I love food. In fact, I probably love it too much. Part of the problem is that I was a ovo-lacto vegetarian for 17 years and a pesco-vegetarian for 5 years after that. Now, I want to eat all of those things that were "forbidden fruit" for 22 years, and it has really made me appreciate good food.
Being a foodie isn't just about eating food, however. It's also about having the skill and desire to cook food. Yeah, that means being a wannabe gourmet chef. And there's one more piece to the foodie puzzle - beverages. I mean, what's the use of being able to whip up a killer bison chili without knowing what wine or beer would go best with it?
What I've found is that the iPad is a much better foodie-puter than either a MacBook or an iPhone. I can turn off screen dimming, twist the Apple iPad Case around so that the iPad is standing straight up, and see recipes from across the kitchen. Even with the screen at regular brightness, I don't have to worry about my battery getting chewed up while I'm working on a time-consuming dinner. Want to know what apps I'm using to feed my foodie jones? Read on...
Each recipe has a shopping list icon; a tap on that icon pushes the ingredients to a shopping list. Once you're ready to go to the store, it creates a combined shopping list that can be emailed to my iPhone (no, I'm not going to carry my iPad around the grocery store). The app has one downside in that you can't just share your favorites and recipes between devices by signing into an account. That would make life with Epicurious even easier.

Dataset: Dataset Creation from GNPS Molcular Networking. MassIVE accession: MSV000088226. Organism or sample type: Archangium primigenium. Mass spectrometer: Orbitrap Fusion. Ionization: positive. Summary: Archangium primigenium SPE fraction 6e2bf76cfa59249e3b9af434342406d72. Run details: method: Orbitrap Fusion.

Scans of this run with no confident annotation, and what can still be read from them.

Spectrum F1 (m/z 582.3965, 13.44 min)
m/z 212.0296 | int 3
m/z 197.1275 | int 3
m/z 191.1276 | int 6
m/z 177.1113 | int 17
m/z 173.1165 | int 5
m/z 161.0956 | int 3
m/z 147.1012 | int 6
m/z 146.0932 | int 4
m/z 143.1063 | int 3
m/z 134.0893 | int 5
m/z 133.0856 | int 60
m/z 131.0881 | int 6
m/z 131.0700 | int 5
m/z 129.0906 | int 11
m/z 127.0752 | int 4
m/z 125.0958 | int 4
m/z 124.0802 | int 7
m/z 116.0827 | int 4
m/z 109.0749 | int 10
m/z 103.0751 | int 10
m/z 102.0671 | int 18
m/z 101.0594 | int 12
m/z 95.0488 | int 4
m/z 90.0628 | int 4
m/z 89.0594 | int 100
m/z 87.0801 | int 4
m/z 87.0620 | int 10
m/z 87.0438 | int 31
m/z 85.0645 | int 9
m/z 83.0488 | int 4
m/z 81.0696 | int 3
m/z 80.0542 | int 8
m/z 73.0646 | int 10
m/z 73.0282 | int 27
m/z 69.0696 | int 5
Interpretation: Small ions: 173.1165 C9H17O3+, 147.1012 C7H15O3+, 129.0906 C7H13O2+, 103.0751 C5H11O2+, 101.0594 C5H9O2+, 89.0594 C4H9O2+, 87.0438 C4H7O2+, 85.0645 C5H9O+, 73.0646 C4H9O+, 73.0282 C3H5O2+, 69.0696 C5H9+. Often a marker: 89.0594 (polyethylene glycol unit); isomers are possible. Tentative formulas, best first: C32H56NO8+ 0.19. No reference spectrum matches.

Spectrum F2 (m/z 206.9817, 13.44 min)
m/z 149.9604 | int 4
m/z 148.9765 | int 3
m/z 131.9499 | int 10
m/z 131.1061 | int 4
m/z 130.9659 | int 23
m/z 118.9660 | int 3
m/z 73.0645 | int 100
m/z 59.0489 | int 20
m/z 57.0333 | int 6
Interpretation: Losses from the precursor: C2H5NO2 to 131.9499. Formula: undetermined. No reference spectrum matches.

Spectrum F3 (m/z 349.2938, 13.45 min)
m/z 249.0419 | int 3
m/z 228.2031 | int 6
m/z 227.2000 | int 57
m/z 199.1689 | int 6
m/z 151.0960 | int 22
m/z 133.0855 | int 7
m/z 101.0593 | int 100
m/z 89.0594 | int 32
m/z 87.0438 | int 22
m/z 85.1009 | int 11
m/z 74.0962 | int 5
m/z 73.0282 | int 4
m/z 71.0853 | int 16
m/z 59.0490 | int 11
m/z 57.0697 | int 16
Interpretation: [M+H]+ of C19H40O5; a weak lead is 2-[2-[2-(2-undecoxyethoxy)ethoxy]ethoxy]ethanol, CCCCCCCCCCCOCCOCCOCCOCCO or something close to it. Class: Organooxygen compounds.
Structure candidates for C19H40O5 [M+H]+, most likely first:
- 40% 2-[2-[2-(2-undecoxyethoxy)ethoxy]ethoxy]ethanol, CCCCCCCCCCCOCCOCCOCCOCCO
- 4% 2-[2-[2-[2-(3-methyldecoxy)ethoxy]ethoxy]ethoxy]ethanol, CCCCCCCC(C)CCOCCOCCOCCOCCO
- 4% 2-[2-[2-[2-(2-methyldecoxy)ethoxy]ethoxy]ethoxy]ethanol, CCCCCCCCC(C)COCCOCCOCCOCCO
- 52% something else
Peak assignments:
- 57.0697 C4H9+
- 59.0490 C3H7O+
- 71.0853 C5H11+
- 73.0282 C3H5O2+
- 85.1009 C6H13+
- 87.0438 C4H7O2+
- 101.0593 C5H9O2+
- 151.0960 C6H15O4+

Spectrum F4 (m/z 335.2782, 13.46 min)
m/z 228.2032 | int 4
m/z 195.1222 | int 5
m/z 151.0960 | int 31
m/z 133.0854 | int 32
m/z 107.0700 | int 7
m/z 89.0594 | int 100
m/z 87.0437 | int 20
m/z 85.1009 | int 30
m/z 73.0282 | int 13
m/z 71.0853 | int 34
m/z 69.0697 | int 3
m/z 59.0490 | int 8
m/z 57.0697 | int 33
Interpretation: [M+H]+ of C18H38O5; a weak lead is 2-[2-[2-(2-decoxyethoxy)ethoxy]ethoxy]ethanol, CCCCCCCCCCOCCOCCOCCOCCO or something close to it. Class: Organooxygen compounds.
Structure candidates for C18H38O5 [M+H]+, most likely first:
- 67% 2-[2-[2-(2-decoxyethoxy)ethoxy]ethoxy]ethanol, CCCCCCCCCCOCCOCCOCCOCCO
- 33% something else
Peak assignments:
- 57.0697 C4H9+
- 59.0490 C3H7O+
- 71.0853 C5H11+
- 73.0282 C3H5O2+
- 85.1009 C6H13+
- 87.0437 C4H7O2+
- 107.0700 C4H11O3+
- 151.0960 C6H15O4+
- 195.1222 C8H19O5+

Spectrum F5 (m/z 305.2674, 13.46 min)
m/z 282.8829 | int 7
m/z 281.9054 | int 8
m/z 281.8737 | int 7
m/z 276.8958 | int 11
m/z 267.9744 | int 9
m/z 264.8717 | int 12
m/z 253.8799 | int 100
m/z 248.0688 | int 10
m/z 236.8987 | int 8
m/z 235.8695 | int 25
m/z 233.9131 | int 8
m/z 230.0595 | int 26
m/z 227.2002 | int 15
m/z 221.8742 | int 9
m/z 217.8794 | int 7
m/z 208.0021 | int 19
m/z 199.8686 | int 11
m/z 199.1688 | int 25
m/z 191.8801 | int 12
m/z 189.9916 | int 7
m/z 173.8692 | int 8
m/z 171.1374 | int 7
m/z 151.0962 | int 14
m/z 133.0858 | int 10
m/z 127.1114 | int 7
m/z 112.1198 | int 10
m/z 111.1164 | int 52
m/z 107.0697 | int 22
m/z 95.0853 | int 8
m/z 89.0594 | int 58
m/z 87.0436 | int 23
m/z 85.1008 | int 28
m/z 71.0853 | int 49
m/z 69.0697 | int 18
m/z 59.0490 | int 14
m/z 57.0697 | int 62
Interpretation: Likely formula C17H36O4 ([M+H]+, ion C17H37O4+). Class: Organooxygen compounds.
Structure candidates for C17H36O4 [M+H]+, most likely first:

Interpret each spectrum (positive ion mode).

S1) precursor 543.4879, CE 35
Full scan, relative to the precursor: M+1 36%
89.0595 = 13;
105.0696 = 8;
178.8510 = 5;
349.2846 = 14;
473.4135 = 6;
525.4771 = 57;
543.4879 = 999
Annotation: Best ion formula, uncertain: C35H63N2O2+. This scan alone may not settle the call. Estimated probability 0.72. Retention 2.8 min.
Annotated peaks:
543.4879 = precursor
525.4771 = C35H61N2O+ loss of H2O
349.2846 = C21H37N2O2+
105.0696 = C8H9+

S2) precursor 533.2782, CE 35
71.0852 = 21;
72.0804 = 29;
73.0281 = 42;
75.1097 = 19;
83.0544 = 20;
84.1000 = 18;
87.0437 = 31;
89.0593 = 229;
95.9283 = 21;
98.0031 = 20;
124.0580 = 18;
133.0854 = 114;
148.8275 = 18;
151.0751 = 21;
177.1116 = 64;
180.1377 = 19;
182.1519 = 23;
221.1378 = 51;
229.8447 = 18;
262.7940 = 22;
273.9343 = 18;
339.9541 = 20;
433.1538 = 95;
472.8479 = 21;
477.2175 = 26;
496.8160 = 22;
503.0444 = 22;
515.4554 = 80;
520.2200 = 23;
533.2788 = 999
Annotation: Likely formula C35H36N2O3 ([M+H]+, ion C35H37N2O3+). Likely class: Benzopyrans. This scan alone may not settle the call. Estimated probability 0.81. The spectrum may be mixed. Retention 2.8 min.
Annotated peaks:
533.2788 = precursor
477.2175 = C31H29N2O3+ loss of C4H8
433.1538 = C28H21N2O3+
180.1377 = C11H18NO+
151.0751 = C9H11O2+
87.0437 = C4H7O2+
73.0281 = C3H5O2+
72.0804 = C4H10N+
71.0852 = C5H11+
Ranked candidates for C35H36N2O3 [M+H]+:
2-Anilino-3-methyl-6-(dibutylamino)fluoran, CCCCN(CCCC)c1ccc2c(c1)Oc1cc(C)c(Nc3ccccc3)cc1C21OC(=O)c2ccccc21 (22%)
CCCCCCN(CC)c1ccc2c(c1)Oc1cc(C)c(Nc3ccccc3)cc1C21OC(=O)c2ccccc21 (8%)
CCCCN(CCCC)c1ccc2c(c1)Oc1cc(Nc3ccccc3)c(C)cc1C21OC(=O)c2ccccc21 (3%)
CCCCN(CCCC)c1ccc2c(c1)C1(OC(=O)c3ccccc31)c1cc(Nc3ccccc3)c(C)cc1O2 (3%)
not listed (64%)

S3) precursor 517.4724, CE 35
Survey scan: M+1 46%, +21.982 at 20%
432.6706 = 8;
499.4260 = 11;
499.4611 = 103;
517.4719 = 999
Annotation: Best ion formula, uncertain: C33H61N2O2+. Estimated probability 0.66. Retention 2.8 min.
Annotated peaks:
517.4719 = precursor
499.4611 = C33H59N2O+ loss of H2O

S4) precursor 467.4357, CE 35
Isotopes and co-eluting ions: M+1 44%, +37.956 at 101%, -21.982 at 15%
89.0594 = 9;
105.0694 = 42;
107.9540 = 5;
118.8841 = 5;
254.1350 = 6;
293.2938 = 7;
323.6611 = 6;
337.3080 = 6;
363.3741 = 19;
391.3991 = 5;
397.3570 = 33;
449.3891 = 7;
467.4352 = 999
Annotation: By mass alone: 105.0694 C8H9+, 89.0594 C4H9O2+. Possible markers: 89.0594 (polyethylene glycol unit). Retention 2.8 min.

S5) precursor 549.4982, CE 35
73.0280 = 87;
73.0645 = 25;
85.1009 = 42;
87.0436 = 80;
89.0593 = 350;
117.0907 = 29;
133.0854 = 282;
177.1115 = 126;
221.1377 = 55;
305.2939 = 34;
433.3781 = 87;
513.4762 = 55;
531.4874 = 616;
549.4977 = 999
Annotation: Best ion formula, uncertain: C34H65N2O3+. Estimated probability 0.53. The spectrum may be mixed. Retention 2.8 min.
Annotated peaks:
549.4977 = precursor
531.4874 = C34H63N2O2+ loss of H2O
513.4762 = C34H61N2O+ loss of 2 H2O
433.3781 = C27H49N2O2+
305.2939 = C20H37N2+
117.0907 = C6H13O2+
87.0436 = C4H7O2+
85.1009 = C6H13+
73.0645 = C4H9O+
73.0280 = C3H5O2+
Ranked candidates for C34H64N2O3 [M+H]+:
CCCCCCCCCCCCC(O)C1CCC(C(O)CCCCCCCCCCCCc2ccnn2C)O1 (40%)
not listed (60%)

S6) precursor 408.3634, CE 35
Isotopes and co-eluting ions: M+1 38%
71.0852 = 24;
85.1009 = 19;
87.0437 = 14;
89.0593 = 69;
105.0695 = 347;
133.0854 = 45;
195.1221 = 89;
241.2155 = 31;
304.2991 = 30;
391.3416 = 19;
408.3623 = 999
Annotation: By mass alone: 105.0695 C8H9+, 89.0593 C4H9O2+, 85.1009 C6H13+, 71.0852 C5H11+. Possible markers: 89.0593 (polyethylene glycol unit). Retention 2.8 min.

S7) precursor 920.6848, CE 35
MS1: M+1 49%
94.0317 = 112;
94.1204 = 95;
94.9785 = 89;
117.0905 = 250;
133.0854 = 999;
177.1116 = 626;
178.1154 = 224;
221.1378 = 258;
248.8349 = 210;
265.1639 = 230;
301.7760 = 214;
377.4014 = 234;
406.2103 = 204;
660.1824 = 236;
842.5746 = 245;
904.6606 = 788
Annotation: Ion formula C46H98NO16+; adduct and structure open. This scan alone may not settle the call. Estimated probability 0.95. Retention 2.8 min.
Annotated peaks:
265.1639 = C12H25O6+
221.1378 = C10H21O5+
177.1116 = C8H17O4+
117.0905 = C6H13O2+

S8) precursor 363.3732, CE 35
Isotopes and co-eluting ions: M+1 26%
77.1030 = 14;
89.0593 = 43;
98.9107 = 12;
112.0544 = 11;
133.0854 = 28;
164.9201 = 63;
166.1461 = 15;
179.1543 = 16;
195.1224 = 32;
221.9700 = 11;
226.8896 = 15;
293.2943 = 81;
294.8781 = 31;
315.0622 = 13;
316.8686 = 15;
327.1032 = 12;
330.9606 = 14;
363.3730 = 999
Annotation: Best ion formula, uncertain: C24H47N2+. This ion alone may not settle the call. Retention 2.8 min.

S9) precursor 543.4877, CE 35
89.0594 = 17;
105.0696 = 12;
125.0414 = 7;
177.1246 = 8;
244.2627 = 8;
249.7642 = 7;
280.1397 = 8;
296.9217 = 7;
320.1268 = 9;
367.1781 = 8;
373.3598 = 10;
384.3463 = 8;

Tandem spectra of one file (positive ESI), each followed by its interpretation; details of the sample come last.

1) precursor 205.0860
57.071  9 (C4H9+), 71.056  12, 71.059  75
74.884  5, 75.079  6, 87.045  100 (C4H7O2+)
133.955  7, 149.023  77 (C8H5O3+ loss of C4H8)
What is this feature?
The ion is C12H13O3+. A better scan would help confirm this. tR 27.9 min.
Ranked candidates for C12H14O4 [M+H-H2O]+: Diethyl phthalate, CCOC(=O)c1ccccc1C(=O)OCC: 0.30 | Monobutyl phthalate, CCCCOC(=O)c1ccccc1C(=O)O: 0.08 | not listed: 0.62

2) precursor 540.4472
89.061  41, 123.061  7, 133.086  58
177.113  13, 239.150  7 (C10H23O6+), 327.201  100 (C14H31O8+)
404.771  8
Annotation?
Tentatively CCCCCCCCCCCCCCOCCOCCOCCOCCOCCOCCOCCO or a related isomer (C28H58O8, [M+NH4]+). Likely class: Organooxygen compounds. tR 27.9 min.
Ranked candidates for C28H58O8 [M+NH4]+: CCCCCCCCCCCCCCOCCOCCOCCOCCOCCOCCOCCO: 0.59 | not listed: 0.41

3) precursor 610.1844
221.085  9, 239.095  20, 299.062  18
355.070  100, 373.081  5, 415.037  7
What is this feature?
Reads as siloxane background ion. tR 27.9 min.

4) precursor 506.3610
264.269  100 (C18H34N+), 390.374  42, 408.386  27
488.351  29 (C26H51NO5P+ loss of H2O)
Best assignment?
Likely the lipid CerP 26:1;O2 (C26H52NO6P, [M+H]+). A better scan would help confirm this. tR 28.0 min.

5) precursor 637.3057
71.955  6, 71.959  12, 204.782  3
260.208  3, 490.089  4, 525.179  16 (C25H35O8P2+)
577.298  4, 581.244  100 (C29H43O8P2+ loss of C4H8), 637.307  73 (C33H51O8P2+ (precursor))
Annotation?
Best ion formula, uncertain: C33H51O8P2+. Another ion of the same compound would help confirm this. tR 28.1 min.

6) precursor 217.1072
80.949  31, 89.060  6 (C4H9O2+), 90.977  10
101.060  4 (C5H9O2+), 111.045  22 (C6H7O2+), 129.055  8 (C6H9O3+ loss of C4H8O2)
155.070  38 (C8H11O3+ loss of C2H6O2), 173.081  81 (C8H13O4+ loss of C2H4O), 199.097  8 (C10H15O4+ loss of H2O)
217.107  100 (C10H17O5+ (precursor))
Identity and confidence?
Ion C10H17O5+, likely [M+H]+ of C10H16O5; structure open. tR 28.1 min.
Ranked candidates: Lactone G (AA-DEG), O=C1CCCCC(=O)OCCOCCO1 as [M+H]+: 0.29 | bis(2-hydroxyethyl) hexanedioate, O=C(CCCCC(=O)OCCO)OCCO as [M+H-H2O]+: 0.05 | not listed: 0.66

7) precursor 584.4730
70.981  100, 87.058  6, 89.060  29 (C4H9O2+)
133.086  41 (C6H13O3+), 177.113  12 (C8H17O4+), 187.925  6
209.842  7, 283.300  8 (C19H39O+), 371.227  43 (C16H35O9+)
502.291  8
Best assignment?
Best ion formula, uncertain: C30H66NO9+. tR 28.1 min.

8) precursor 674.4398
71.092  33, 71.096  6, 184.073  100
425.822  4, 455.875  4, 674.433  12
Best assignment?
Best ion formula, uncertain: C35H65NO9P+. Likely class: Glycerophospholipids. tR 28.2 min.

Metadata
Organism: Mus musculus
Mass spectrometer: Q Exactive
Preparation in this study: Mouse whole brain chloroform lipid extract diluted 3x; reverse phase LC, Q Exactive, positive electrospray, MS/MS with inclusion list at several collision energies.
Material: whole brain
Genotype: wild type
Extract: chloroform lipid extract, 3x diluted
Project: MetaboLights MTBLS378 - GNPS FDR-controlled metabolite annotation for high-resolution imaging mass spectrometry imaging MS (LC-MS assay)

What about some of those recipes that I'd like to use that aren't in the Epicurious app? Well, that's where GoodReader for iPad (US$0.99, screen shot below) comes in handy. Let's say that my wife finds an excellent recipe on the Whole Foods Market Web site. She'll usually email a link to the recipe to me, which I then open on my Mac. Yes, I could download the recipe page directly to my iPad with GoodReader's built-in Web browser, but the page formatting is often off. Instead, I'll open the Web page on the Mac, press the Print Recipe button on the Web page, and then I'll print it to a PDF file. That file is saved in a recipes folder in Dropbox, which I can open in GoodReader.
Want to clean your kitchen of all of those bulky cookbooks? Remember, your iPad is an e-book reader as well. There's a pretty decent selection of cookbooks in the iBooks Store, including some free classics, cookbooks for special diets, and most of the more recent celebrity chef cookbooks. If the iBooks Store selection isn't enough for you, there's always the free Kindle reader for iPad.
Fellow TUAW editor Mike Rose noted that it's a good idea to put your iPad into a gallon-sized resealable plastic bag to keep the device from getting splashed with liquids or covered with greasy fingerprints. The iPad will still respond to taps through the plastic.
One of my favorite iPhone apps for looking up wine ratings has been ported to the iPad. The Wine Ratings Guide for iPad ($3.99) is the source for over 1 million wine ratings, and provides information on name, price, varietal, food pairings, a flavor profile, and more. You can add your own wines and ratings, photographs of labels, and more. The app looks a little odd on the iPad (it's like it really wasn't scaled up to the larger screen), but it's still a good purchase for the foodie and wine enthusiast. If you own both an iPad and an iPhone, I'd suggest getting the iPhone version instead.
That's how I'm using my iPad to assist my hobby as a food aficionado. Have you found any fun or useful apps for your iPad that have been helpful in the kitchen? If you have, let us all know by leaving a comment below.